Should You Add Milk Or Water To Refried Beans? It Makes A Difference

The common bean got its start in agriculture about 8,000 years ago in central Mexico, and beans remain a key ingredient in many food cultures around the world today. The pinto is still the most popular in the United States, and plenty of traditional Mexican recipes rely on it as well. Among these, refried beans are broadly beloved, but the best preparation is just as widely debated.

The list of ingredients for refried beans is simple: beans, some kind of liquid or fat (or both), an allium or two, and salt. Some cooks also like to add a bit of spice, such as chiles, chili powder, or epazote (an indigenous Mexican herb often likened to oregano). Generally, you cook the beans in water, then strain them and add them to your aromatics, with fat, to keep cooking while you mash them. If they get too dry at this stage, the standard practice is to add water.

There are strong opinions about pinto versus black beans and garlic versus onion, but one of the most divisive ingredients is the liquid used in this final step. And rightly so: Next to the fat, this is the ingredient that has the greatest impact on the essential creaminess that sets a recipe apart from the rest. While strained water reserved from the cooking stage is better than plain, milk lends an altogether richer flavor and texture that make for a perfect plate of refried beans.

The advantages of cooking refried beans with milk

The defining characteristic of refried beans is their smooth texture, which is partially achieved by mashing the beans after they've first been cooked. Many cooks add a form of fat during this step: Lard is one of the more traditional ingredients, but olive or vegetable oil is often used as well, and cookbook author Zarela Martinez advocates for butter (via Serious Eats).

As for the liquid used to keep the beans moist at this stage? While some of the water used to boil the beans can be reserved and used as an easy, affordable, and vegan option, dairy products like milk are ideal when you're looking to create a rich, velvety consistency and add depth of flavor. The natural fat content (especially in whole milk) contributes to the perception of creaminess, according to research in Chemical Senses. Adding a fatty liquid for moisture in addition to the fat used for cooking can take this dish's famous creamy goodness to the next level.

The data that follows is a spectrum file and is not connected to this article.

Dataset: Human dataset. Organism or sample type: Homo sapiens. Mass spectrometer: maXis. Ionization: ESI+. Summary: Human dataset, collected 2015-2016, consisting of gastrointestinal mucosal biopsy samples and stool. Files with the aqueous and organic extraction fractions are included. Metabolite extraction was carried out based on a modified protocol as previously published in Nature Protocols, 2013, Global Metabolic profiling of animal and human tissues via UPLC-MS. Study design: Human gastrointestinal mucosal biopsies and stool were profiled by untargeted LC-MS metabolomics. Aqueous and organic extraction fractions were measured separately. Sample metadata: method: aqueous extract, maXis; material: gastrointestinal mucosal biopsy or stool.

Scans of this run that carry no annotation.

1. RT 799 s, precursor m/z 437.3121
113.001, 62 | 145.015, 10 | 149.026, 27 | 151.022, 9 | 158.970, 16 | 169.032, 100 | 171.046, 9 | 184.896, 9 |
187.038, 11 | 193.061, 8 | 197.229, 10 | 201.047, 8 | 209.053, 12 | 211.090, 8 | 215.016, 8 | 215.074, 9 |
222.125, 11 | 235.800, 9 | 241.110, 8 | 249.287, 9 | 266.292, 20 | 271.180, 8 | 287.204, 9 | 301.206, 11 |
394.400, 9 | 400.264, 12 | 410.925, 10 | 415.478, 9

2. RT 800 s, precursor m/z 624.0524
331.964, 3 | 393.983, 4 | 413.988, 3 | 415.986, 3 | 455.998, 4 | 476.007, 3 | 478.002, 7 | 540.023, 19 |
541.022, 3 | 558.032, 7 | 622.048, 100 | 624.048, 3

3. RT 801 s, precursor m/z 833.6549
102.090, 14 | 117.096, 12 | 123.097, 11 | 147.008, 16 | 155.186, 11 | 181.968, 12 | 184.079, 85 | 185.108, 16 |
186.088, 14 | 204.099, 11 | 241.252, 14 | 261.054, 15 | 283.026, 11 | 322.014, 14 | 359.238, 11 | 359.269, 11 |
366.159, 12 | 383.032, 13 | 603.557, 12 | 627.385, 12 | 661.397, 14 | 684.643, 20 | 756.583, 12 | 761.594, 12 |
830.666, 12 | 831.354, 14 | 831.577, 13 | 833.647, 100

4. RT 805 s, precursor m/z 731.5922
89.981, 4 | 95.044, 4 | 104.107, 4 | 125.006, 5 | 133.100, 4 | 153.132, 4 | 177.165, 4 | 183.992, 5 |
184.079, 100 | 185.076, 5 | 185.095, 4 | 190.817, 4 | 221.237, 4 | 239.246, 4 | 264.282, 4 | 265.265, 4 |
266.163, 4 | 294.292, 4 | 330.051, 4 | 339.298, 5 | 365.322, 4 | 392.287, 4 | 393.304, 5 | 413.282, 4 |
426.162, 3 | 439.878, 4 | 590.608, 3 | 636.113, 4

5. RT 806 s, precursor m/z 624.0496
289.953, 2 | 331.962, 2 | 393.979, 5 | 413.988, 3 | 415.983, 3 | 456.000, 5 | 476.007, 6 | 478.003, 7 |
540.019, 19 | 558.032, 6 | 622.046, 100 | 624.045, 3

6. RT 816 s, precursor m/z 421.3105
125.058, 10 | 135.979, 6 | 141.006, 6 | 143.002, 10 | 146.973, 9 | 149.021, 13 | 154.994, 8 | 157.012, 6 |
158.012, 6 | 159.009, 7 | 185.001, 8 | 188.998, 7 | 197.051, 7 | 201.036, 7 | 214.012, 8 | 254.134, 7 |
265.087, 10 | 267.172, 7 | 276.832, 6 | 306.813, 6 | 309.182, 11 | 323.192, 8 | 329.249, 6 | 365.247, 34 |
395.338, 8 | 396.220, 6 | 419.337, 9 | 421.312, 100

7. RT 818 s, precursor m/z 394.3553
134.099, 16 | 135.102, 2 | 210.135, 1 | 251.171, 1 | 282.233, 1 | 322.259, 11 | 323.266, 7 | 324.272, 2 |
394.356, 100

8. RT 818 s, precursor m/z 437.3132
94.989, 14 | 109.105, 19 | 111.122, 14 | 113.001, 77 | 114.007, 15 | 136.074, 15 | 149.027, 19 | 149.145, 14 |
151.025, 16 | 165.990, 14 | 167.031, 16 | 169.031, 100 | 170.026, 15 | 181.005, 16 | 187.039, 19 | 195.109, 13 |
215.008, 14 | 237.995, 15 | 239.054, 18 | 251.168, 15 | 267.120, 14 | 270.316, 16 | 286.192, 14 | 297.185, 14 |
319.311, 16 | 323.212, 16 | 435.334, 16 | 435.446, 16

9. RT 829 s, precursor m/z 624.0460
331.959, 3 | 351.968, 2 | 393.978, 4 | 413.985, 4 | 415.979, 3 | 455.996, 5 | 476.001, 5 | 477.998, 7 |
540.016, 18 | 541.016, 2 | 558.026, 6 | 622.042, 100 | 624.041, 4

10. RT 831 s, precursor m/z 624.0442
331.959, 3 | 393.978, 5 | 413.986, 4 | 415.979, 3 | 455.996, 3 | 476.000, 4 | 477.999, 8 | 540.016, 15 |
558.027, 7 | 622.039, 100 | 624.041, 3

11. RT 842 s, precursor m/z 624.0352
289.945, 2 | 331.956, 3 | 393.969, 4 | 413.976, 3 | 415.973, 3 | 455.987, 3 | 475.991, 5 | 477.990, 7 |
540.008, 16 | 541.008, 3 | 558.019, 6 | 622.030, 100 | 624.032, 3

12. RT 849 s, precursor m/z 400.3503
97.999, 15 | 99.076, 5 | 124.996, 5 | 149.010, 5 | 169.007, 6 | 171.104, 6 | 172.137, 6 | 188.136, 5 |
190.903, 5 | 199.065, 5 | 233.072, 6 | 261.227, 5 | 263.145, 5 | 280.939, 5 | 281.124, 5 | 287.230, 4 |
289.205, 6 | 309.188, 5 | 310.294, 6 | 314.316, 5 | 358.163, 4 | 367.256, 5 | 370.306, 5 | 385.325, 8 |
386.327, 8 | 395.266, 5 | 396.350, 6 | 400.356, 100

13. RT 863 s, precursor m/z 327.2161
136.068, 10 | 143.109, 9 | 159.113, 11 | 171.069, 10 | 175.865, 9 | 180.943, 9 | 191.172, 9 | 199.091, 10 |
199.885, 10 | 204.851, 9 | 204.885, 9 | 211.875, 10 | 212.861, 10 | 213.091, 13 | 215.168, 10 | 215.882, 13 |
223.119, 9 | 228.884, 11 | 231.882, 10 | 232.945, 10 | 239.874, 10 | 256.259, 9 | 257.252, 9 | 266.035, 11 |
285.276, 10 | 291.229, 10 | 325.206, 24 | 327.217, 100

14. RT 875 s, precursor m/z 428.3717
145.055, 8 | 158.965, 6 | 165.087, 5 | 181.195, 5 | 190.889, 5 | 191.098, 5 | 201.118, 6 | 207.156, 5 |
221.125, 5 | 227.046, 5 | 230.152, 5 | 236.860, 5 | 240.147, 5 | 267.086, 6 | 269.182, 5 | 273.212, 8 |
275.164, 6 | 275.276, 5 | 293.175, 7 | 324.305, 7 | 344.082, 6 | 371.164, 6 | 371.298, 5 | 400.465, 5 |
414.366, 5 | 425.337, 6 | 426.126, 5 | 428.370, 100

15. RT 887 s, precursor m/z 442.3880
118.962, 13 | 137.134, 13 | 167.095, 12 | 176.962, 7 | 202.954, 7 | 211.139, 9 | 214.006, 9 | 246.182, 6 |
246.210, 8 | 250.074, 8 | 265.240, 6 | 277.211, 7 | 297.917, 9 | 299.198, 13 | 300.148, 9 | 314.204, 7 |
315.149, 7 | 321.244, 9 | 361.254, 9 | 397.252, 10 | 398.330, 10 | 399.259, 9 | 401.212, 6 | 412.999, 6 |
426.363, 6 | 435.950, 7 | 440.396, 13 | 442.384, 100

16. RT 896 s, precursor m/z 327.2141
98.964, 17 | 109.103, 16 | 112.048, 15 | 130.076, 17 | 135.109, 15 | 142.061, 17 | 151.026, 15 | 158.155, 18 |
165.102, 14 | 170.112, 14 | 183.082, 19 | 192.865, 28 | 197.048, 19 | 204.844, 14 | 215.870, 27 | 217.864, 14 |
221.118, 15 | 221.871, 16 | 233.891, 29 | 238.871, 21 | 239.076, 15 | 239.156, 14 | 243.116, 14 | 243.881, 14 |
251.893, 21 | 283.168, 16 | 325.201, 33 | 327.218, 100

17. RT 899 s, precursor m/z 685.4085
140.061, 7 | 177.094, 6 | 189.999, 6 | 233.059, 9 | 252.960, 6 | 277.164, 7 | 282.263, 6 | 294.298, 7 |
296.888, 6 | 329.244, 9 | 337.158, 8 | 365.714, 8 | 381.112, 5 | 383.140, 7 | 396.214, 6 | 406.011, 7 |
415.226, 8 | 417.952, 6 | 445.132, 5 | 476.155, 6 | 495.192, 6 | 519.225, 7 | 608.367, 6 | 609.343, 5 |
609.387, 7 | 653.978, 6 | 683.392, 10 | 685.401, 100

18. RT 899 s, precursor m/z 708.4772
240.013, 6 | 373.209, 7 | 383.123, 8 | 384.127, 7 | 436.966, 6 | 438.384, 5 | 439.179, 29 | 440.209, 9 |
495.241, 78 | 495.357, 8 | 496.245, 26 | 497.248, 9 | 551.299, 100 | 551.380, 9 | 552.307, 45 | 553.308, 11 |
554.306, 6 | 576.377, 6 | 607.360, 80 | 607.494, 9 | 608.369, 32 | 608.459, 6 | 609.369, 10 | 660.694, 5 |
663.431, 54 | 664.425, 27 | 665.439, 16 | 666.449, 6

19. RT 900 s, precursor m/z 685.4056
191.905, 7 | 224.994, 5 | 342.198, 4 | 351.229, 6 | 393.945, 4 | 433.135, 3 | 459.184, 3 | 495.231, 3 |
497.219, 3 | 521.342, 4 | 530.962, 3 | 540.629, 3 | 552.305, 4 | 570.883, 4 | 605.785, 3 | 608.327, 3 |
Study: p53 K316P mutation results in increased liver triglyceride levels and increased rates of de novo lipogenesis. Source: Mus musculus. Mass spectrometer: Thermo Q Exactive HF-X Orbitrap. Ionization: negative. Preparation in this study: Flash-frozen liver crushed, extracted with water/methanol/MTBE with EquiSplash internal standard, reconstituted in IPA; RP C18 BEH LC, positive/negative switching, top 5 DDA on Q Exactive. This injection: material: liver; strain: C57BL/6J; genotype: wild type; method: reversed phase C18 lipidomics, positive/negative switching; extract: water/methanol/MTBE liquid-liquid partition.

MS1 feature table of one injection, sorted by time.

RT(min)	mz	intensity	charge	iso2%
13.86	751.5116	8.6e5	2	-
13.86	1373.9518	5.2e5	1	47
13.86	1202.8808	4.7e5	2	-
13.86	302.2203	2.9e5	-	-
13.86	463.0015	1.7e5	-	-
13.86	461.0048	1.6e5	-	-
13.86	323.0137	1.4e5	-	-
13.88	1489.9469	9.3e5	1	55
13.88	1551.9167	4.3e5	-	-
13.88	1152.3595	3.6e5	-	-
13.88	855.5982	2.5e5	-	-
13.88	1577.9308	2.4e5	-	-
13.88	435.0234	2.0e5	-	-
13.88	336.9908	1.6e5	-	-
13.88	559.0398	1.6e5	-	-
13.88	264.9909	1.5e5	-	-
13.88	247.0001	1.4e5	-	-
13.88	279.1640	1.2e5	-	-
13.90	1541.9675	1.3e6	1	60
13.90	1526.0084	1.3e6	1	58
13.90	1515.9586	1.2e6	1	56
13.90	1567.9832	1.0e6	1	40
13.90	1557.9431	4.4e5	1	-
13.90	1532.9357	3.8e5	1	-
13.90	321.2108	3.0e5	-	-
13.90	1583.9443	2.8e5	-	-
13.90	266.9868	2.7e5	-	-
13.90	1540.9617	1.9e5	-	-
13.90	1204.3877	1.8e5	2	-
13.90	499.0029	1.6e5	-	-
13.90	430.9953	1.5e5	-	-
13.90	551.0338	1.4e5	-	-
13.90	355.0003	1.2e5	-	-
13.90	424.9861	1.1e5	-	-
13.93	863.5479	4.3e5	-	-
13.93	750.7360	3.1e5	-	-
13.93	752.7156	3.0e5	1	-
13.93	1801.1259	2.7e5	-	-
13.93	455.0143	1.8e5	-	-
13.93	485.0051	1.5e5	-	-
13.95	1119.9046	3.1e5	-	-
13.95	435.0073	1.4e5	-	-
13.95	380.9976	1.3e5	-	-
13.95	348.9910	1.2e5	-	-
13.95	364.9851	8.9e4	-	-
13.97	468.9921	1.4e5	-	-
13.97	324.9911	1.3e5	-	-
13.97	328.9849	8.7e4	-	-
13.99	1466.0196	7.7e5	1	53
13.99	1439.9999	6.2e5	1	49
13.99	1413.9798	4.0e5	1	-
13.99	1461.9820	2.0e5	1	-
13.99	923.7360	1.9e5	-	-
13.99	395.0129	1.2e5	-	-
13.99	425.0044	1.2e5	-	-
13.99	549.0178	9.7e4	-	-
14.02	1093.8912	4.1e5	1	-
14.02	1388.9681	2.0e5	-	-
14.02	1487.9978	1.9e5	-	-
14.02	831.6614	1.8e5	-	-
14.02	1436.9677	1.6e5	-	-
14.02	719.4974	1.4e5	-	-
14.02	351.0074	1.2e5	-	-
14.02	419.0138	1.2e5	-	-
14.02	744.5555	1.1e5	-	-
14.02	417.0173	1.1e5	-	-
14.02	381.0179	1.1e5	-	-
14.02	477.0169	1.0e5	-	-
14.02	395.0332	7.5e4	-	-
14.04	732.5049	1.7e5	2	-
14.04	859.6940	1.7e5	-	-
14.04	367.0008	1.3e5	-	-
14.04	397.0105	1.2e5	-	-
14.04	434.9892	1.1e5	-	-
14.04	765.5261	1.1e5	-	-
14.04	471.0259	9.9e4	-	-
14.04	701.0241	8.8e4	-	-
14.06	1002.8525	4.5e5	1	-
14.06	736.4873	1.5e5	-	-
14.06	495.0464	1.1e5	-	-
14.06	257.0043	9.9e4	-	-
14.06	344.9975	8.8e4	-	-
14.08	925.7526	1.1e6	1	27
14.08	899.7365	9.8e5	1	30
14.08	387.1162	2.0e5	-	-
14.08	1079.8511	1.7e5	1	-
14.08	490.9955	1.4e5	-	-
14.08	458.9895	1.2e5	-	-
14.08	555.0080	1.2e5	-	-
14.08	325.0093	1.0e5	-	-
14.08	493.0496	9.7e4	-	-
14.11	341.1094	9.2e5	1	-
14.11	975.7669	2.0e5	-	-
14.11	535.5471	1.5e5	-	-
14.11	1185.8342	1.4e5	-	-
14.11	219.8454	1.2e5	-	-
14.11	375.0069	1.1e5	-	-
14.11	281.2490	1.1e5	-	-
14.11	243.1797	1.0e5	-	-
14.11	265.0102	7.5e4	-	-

Look for milk from grass-fed cows if you can find it, as some studies (via Foods) show that it can have higher milk fat content. In addition to a silky texture, fat is also associated with an enhanced capacity to bolster flavors, like spices. To buoy the contributions of signature additives to refried beans (like onions and peppers) and achieve a smoother, more complex taste, using milk as the liquid in your recipe makes all the difference.

Vegan and nut-free alternatives for creamy refried beans

If you want to prepare thick, smooth, and satisfying refried beans without using dairy products, there are plenty of dairy-free and vegan replacements for cow's milk. Most nut milk contains some amount of fat as well; not nearly as much as dairy, but certainly more than water. Coconut and cashew milk are considered some of the creamiest milk alternatives, while almond milk is often more widely available.

For those with nut allergies, rice milk is a great option, since rice and beans are such a perfect pair — but if you want to truly celebrate the versatility of beans throughout your entire dish, you can add soy milk instead. Also, keep in mind that each of these alternative milks has its own unique flavors that might influence the final taste. If you're not sold on one option, the recipe is easy enough to experiment with again and again, so next time you're craving refried beans, add whatever milk you have on hand and see what you think!